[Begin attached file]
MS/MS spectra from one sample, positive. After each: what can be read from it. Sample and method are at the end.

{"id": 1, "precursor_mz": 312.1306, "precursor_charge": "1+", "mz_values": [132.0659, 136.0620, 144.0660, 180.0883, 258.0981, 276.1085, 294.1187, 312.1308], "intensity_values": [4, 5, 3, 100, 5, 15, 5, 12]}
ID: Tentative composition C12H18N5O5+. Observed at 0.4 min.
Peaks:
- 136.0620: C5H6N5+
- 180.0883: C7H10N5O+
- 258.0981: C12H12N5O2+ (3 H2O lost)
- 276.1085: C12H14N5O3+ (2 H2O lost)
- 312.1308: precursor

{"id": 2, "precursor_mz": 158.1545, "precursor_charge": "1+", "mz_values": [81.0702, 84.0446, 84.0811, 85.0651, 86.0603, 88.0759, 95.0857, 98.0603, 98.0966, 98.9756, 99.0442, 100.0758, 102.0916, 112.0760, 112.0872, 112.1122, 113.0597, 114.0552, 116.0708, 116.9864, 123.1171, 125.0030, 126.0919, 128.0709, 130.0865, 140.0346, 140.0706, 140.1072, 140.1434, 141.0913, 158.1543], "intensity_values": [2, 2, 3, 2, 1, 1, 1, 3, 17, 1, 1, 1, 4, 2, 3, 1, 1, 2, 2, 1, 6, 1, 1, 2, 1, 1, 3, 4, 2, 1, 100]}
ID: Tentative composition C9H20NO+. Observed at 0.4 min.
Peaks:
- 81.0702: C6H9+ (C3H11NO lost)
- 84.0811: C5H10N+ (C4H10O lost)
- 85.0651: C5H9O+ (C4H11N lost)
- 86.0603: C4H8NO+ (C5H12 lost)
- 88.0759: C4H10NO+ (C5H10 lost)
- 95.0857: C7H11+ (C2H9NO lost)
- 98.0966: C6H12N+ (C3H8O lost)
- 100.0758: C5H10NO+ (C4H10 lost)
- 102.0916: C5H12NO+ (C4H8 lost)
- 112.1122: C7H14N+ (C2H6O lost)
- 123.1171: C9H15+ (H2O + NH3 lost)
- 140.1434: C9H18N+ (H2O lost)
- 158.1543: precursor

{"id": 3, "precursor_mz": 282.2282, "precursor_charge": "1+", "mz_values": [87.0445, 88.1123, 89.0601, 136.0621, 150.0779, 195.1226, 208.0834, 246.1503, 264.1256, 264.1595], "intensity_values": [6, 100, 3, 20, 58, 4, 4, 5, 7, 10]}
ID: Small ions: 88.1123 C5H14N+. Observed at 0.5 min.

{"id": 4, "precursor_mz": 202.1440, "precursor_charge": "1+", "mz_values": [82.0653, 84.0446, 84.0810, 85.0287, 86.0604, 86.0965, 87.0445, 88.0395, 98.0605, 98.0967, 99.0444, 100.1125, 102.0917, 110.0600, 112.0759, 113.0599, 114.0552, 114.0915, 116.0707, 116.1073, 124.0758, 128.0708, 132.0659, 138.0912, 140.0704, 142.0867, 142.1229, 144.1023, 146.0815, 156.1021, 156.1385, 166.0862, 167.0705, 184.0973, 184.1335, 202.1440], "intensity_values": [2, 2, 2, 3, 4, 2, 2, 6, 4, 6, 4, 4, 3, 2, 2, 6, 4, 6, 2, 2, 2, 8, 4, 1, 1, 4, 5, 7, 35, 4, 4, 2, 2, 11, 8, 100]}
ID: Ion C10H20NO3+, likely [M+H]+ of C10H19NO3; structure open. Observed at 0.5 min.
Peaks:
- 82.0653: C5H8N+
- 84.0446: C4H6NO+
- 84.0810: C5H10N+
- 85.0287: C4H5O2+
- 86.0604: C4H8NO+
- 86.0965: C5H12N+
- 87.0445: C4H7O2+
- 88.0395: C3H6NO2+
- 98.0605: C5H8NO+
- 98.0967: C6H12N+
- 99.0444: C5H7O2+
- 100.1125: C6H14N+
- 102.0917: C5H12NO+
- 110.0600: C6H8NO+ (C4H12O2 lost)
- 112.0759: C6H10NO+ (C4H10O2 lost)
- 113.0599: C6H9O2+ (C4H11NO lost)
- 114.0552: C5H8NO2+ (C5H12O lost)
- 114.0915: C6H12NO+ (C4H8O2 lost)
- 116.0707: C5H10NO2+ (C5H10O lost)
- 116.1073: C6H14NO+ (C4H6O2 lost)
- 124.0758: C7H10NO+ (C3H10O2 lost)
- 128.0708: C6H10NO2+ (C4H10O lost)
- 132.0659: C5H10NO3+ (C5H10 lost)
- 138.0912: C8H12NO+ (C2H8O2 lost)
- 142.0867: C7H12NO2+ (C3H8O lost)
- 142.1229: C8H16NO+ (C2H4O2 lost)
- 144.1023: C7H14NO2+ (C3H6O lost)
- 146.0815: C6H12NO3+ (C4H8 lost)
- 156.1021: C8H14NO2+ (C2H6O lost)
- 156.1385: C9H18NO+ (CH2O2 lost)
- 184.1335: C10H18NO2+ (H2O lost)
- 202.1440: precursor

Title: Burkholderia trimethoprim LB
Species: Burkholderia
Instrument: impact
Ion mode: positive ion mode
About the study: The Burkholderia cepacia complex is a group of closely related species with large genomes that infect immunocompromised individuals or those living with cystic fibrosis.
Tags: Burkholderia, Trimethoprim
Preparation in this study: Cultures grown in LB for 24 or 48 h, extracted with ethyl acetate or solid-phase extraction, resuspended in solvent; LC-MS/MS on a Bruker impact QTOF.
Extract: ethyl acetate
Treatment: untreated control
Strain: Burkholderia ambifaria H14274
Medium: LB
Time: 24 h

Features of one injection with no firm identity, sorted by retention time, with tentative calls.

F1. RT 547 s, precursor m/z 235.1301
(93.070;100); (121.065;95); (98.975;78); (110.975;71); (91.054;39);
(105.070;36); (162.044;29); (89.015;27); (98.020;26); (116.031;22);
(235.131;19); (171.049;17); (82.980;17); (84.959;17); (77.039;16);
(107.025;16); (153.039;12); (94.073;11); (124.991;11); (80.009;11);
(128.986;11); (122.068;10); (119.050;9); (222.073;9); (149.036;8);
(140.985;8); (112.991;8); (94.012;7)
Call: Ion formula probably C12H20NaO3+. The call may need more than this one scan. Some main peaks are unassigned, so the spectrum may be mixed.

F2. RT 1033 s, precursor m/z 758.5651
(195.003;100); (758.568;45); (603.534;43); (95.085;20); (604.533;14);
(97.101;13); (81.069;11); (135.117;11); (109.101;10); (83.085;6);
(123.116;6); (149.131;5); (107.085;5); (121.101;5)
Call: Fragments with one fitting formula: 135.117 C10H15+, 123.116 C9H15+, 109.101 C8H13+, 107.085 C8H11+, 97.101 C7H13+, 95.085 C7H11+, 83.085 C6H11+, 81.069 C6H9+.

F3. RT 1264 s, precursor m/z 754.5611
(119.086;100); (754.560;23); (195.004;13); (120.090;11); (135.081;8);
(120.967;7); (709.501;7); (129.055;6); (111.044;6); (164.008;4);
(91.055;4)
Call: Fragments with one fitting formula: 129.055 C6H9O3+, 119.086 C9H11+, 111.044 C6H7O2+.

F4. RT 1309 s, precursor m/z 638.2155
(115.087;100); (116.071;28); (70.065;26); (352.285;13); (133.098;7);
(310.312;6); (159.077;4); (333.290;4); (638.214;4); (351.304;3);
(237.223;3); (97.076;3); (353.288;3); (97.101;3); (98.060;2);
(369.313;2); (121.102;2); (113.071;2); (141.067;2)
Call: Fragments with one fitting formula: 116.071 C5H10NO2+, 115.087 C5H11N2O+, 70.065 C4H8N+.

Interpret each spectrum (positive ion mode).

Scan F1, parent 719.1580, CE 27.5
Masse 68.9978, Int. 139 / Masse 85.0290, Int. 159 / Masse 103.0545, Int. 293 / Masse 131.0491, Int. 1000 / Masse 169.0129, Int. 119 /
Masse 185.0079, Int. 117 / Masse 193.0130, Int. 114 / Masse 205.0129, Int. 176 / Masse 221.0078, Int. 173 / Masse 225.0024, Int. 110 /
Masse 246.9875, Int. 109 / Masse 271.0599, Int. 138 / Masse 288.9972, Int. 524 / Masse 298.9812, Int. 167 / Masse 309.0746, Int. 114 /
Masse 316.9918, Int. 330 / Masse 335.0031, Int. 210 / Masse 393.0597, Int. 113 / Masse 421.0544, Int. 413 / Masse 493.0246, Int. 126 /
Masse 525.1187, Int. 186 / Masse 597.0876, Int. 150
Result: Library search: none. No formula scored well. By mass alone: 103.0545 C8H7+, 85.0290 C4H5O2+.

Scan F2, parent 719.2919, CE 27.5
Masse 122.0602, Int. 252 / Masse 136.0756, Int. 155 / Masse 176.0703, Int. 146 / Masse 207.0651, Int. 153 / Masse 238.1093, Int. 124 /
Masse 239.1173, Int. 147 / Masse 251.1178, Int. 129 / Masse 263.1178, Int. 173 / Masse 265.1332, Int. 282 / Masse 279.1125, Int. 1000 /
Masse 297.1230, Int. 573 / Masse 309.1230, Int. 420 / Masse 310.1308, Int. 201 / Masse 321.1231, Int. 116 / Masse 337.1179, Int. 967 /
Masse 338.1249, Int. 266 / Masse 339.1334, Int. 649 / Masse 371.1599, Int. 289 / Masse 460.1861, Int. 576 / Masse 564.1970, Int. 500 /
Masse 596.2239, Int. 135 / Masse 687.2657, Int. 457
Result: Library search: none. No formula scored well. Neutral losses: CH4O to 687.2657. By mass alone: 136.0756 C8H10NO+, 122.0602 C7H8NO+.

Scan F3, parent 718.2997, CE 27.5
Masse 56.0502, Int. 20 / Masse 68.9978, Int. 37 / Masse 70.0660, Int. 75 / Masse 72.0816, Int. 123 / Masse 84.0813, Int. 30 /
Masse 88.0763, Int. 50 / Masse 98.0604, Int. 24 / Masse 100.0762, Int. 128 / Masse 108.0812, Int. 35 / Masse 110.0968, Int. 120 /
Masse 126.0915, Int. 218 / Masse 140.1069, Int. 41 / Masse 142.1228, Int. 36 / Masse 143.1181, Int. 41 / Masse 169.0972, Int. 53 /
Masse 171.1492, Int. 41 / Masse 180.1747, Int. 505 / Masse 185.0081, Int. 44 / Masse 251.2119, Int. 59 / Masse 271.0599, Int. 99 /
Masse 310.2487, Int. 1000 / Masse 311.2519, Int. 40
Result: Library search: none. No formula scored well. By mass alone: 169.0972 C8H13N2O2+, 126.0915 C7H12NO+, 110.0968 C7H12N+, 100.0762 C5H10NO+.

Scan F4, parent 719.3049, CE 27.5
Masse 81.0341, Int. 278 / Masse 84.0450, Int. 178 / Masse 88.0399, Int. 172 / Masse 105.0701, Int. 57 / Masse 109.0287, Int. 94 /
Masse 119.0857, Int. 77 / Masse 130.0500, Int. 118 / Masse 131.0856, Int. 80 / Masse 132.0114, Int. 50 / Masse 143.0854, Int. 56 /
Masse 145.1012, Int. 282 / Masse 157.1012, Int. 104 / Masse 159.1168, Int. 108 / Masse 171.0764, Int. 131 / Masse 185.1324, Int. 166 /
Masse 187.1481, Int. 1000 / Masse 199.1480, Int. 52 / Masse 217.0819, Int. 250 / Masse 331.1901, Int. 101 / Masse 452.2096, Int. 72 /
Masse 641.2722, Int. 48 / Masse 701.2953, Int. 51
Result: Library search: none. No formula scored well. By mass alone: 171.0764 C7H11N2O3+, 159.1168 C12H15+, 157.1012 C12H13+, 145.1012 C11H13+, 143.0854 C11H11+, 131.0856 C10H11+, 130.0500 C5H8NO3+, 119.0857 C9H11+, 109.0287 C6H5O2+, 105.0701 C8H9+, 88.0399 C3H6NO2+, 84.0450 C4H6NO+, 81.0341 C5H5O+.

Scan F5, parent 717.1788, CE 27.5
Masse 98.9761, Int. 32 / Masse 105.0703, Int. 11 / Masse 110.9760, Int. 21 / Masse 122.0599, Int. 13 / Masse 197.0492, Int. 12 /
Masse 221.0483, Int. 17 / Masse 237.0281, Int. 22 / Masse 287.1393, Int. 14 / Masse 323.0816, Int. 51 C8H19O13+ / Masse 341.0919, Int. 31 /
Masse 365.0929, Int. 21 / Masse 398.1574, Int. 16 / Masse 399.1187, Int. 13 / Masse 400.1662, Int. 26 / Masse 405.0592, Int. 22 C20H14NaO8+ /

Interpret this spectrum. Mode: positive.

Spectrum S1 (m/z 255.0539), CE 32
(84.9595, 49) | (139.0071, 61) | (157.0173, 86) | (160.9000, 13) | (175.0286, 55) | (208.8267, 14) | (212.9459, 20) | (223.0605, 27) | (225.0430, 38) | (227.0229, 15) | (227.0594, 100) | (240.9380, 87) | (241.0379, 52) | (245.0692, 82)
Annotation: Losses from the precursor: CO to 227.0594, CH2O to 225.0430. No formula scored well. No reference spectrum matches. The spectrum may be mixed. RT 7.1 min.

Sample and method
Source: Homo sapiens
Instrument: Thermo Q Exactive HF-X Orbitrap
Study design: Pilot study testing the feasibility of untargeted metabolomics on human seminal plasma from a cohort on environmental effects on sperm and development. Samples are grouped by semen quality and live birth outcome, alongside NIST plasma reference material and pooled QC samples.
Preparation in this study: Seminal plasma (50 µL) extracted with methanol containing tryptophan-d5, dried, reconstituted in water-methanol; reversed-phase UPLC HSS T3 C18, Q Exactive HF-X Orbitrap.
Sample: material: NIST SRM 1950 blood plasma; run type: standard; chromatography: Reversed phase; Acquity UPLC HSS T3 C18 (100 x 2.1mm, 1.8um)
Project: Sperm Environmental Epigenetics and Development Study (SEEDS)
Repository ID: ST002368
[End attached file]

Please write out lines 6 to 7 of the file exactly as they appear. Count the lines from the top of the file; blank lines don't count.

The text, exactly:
- 180.0883: C7H10N5O+
- 258.0981: C12H12N5O2+ (3 H2O lost)